The dual problem is a keypoint for deriving SVM algorithms and studying their convergence properties. The function kxixj=ϕxiTϕxj is the kernel function and αj are the Lagrange coefficients. The Karush-Kuhn-Tucker (KKT) conditions are necessary conditions for the solution to the optimal parameters when there are one or more inequality constraints. Here, the KKT conditions for Eq. (10) are also sufficient for optimality since Eq. (10) meets the following three conditions: the object function is concave, the inequality constraint is a continuously differentiable convex function, and the equality constraint is an affine function. According to the KKT conditions, the optimal parameters α, w, and b must satisfy:


In classification, only a small subset of the Lagrange multipliers αi tend to be nonzero usually. The training examples with nonzero αi are defined as support vectors. They construct the optimal separating hyperplane as:


In SVM framework, the task of multiple kernel learning is considered as a way of optimizing the kernel weights at the same time of training SVM. For multiple kernels, Eq. (12) can be converted into the following equation to derive the dual form for MKL.

maxi=1nαi12i=1nj=1nαiαjyiyjl=1mβlklxixjsubject toi=1nyiαi=00αiC,i=1,2,,nβl0,l=1mβl=1,l=1,2,,mE13

In Eq. (13), both the base kernel weights βl and the Lagrange coefficients αj need to be optimized. A two-step procedure is considered to decompose the problem into two optimization problems.

In the first step, through grid search and cross-validation, the best weights βl are derived by minimizing the 2-norm soft margin error function using linear programming. The weights for text features and image features are changed according to the type of data. For example, for wildfire data, the weight for text features was chosen as 0.70, and the weight for image features was chosen as 0.30. In the second step, the Lagrange coefficients αj are obtained by maximizing Eq. (13) using quadratic programming. The interior point method is used to solve quadratic programming in the proposed method, which achieves optimization by traversing the convex interior of the feasible region.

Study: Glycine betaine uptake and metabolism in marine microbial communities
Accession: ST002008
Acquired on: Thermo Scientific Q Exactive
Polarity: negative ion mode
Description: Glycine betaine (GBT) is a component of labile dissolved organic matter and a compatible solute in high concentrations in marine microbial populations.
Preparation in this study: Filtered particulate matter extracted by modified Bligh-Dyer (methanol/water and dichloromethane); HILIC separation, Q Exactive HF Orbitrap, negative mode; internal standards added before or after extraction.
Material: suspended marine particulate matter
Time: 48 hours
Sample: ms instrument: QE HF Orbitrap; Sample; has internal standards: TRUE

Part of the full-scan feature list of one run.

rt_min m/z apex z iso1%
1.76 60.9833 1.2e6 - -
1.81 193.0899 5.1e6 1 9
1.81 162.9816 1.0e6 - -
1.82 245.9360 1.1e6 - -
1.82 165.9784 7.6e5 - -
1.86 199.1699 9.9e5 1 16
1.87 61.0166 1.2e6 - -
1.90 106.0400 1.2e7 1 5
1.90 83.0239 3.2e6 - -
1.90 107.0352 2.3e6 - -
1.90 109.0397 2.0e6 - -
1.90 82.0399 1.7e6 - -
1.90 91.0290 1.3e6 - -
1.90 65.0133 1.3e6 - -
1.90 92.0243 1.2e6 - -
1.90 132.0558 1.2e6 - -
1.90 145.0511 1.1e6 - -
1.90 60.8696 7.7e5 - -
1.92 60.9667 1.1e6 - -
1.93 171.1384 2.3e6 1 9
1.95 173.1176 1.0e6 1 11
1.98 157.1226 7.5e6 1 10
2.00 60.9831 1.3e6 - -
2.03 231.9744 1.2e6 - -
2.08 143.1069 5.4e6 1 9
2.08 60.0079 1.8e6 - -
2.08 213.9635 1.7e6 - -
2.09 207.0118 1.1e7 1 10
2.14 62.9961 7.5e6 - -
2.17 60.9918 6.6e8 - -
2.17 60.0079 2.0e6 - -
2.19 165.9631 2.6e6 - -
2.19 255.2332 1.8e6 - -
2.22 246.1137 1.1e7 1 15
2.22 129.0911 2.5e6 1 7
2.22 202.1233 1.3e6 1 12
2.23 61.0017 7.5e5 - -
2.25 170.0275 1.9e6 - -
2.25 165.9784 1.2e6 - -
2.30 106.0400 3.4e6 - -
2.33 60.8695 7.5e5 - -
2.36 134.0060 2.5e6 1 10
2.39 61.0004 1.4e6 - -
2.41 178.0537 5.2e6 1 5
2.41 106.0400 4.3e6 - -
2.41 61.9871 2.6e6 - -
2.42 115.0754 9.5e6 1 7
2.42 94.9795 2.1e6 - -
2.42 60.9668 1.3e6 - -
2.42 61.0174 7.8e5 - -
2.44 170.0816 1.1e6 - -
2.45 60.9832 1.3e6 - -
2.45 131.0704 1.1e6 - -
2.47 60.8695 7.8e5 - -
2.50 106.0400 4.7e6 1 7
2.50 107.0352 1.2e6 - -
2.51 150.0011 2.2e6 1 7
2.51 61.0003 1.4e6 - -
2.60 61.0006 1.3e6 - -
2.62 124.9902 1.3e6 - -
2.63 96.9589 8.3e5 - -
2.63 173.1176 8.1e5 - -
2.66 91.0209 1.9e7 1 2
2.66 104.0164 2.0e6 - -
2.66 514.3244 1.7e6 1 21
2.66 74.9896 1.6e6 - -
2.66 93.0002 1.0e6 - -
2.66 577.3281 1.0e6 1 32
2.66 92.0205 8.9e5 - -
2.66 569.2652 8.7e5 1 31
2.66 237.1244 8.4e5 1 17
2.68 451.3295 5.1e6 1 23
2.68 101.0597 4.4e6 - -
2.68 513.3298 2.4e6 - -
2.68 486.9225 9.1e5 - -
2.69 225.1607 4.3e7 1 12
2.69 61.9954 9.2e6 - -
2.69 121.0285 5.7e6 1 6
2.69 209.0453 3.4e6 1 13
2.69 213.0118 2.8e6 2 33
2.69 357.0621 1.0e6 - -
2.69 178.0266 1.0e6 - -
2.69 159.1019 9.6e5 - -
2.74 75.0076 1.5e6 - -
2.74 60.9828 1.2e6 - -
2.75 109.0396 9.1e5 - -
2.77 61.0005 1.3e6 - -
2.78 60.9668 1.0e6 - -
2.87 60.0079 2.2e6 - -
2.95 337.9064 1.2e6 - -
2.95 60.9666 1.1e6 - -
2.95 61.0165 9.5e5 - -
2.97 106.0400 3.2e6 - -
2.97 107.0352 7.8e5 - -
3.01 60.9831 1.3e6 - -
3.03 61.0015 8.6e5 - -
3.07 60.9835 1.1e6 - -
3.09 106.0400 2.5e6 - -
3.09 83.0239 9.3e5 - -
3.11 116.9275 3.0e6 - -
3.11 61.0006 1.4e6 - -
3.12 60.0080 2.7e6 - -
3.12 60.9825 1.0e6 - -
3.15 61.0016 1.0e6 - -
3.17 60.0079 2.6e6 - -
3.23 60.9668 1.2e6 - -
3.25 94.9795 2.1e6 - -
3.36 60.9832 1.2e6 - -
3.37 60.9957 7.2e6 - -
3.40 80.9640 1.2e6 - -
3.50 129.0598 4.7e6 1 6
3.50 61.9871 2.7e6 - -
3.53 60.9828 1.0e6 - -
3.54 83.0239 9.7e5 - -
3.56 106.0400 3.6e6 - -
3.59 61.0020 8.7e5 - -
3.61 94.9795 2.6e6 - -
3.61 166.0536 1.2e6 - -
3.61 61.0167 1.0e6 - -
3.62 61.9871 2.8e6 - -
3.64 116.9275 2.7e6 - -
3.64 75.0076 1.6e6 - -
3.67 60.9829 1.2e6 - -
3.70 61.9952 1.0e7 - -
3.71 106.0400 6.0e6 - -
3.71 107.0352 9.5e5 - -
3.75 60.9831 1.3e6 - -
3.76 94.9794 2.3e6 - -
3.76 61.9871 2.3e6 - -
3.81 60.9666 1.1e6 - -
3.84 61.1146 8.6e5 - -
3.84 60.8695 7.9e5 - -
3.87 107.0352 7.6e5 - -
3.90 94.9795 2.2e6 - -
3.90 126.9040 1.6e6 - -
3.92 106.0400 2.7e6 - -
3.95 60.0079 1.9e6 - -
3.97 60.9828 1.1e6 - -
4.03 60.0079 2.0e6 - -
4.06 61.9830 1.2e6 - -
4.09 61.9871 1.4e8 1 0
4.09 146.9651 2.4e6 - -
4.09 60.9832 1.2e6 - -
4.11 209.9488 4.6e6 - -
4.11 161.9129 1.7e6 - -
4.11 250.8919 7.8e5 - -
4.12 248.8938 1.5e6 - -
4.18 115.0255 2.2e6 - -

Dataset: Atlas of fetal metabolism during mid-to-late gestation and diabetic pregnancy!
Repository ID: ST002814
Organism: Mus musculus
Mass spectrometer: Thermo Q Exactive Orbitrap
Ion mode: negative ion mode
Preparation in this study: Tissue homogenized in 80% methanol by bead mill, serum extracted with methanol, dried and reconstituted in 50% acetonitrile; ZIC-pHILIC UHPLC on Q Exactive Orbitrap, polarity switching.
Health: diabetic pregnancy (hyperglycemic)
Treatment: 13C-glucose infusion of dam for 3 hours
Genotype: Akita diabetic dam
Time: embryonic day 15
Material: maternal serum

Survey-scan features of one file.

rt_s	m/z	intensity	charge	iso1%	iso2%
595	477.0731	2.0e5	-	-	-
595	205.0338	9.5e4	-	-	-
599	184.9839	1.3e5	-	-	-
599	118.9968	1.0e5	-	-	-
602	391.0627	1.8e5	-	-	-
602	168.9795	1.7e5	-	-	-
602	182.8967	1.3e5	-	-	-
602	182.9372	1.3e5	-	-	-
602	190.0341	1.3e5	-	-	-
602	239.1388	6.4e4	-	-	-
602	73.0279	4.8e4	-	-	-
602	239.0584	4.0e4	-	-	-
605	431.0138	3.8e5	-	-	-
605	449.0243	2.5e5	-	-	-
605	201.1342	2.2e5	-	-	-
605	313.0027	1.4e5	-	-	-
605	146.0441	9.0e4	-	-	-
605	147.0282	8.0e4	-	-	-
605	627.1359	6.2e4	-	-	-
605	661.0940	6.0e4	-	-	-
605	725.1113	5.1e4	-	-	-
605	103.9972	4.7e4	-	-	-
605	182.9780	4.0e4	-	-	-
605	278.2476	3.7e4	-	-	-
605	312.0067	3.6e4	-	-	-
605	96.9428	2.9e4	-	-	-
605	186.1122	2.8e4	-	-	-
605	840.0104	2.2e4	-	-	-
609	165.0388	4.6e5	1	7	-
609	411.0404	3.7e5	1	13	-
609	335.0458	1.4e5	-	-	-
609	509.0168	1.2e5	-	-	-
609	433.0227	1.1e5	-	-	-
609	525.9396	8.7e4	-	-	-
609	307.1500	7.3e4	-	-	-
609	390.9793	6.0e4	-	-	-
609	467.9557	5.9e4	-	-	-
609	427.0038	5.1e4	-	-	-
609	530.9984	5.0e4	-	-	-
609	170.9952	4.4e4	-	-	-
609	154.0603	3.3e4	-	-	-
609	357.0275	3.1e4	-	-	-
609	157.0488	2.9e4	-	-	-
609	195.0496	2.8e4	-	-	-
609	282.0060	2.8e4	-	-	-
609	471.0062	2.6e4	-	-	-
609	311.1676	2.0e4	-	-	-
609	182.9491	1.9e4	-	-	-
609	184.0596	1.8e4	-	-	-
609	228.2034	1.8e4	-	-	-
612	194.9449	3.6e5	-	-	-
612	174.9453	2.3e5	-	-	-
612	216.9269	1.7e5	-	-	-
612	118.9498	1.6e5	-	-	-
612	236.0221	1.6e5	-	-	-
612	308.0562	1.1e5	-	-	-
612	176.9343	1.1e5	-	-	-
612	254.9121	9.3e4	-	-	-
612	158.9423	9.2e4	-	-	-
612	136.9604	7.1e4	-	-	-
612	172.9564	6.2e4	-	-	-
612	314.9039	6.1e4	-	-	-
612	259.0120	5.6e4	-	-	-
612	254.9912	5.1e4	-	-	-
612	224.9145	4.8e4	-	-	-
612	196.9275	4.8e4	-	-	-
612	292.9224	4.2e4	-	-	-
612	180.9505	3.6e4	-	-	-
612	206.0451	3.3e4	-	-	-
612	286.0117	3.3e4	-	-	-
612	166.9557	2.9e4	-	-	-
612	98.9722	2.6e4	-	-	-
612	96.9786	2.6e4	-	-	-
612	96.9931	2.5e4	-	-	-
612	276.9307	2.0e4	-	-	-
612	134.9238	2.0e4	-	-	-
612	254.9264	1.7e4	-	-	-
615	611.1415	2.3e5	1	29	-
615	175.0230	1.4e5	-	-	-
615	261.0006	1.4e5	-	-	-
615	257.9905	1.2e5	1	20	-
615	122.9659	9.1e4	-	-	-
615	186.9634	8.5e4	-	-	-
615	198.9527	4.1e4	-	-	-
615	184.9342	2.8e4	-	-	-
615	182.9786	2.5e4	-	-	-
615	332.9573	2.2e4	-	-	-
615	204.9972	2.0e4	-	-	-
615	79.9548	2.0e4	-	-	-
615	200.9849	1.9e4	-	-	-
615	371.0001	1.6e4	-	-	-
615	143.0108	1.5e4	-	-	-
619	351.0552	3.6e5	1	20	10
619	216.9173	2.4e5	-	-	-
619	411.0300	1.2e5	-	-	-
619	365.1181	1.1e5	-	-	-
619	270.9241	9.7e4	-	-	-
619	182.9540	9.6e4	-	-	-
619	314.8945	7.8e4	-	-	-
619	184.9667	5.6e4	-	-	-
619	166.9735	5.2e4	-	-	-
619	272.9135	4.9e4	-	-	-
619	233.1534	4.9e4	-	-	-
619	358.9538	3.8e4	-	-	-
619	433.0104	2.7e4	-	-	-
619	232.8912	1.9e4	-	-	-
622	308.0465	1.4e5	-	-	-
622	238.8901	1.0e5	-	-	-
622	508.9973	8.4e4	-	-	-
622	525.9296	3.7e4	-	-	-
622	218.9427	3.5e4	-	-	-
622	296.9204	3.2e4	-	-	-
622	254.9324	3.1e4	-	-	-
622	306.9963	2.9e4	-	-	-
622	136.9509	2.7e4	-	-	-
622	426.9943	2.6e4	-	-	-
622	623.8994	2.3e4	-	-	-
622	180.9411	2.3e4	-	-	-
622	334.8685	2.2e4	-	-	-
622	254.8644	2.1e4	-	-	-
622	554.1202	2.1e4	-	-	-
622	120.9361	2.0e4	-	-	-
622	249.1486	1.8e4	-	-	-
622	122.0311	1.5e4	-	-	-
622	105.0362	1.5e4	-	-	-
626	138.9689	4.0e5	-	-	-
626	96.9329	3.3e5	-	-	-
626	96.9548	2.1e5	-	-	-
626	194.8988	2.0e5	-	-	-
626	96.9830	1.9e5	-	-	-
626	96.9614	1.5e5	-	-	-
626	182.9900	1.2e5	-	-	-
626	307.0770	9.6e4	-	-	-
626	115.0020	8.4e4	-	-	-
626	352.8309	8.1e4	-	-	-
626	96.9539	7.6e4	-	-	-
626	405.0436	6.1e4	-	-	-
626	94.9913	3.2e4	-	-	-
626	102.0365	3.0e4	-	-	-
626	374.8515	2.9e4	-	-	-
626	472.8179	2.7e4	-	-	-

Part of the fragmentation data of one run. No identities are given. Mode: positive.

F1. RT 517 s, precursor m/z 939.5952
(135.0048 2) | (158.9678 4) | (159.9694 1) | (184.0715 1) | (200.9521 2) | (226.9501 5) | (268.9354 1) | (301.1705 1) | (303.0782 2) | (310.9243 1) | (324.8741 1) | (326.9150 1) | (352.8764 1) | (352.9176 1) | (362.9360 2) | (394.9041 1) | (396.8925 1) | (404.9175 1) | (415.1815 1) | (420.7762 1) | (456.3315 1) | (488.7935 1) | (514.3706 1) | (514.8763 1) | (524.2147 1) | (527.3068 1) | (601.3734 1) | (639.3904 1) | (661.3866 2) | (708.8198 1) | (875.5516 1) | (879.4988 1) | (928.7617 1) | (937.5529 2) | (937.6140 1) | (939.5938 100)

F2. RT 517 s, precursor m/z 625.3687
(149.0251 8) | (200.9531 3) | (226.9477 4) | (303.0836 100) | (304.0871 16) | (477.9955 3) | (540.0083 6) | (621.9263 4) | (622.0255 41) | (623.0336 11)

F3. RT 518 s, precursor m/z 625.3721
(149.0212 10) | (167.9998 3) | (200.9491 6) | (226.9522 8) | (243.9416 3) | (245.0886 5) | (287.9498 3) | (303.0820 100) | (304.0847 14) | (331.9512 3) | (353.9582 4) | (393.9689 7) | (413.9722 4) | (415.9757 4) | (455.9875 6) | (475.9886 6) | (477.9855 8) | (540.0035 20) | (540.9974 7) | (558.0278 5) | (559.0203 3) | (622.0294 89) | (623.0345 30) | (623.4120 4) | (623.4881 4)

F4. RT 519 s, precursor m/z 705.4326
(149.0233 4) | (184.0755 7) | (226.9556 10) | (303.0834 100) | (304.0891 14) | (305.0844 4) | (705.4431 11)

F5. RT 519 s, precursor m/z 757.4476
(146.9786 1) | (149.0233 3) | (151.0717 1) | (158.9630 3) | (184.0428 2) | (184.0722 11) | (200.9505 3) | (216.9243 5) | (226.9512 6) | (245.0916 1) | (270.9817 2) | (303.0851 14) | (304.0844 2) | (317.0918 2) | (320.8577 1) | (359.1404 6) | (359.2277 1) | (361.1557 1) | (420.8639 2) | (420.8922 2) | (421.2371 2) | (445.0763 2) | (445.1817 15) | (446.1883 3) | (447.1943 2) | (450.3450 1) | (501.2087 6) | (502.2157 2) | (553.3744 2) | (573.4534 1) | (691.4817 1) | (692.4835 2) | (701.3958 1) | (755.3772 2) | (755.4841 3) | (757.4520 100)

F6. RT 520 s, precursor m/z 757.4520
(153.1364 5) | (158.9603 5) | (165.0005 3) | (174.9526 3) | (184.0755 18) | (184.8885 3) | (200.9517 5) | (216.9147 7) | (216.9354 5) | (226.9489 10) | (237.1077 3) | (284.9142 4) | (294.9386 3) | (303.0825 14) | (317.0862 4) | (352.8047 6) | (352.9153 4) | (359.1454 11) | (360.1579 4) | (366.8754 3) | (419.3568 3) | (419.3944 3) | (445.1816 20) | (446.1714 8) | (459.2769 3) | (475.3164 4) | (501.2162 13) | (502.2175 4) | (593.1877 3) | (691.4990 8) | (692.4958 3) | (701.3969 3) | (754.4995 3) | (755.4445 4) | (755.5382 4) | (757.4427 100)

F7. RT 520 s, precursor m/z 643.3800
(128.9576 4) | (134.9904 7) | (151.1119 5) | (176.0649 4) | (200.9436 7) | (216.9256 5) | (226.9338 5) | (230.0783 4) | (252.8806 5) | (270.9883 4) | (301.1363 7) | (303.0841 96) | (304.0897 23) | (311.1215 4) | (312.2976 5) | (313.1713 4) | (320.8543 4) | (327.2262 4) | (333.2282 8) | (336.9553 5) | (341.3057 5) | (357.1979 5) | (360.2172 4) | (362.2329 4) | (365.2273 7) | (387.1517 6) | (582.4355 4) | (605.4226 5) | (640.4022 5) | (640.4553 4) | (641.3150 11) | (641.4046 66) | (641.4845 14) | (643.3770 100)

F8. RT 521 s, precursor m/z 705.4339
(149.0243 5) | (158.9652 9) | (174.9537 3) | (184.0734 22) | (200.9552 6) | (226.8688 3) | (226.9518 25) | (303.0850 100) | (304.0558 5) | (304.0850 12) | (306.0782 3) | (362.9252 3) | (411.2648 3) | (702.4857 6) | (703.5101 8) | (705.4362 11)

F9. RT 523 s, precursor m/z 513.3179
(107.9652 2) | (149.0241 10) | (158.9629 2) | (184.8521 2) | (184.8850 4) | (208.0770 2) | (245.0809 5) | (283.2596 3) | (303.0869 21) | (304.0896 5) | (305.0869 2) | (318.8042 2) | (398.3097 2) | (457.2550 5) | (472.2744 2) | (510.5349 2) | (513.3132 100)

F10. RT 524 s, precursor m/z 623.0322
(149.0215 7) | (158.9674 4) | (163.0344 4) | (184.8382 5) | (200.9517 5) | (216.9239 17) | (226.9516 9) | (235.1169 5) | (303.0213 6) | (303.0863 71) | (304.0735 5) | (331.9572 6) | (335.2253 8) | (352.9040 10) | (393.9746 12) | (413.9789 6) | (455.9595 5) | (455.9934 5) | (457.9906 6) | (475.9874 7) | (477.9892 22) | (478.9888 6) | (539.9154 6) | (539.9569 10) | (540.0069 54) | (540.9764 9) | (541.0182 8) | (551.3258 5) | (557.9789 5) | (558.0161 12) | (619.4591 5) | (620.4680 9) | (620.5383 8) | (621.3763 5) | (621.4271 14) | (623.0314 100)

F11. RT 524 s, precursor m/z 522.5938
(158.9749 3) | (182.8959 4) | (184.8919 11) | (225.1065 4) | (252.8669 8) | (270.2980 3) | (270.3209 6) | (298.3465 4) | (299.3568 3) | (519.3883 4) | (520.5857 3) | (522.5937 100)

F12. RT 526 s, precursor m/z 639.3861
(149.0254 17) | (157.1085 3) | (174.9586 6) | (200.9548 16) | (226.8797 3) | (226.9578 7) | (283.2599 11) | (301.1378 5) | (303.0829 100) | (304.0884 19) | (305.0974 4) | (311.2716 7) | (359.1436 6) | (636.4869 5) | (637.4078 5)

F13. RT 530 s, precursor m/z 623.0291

2.5. Final event detection

As described above, the training process of multimedia data fusion builds the system by deriving parameters αj, b, xi, βl, and kl. For a test input x, the decision function for MKL, i.e., the event detection function F(x), is a convex combination of basis kernels, computed as:


where xi are support vectors, αi denote Lagrange multipliers corresponding to support vectors, and b is a bias which intercepts the hyperplane that separates the two groups in the normalized data space.

Depending on the sign of Eq. (14), the Twitter data are divided into two groups. The first group contains twitters of a positive class, meaning the event has happened. The second group contains twitters of a negative class, meaning the event has not happened. Both classes are based on image and text features which are extracted from the same tweet.


3. Experiment design, result, and discussion

3.1. Experiment design

Experiments have been done to build the event detection method and test its performance on real twitters. The algorithm is implemented in Matlab. In the experiments, the tweets that contain both text and image are collected from the Twitter streams. The data collection is for two events: Brisbane hailstorm and California wildfire.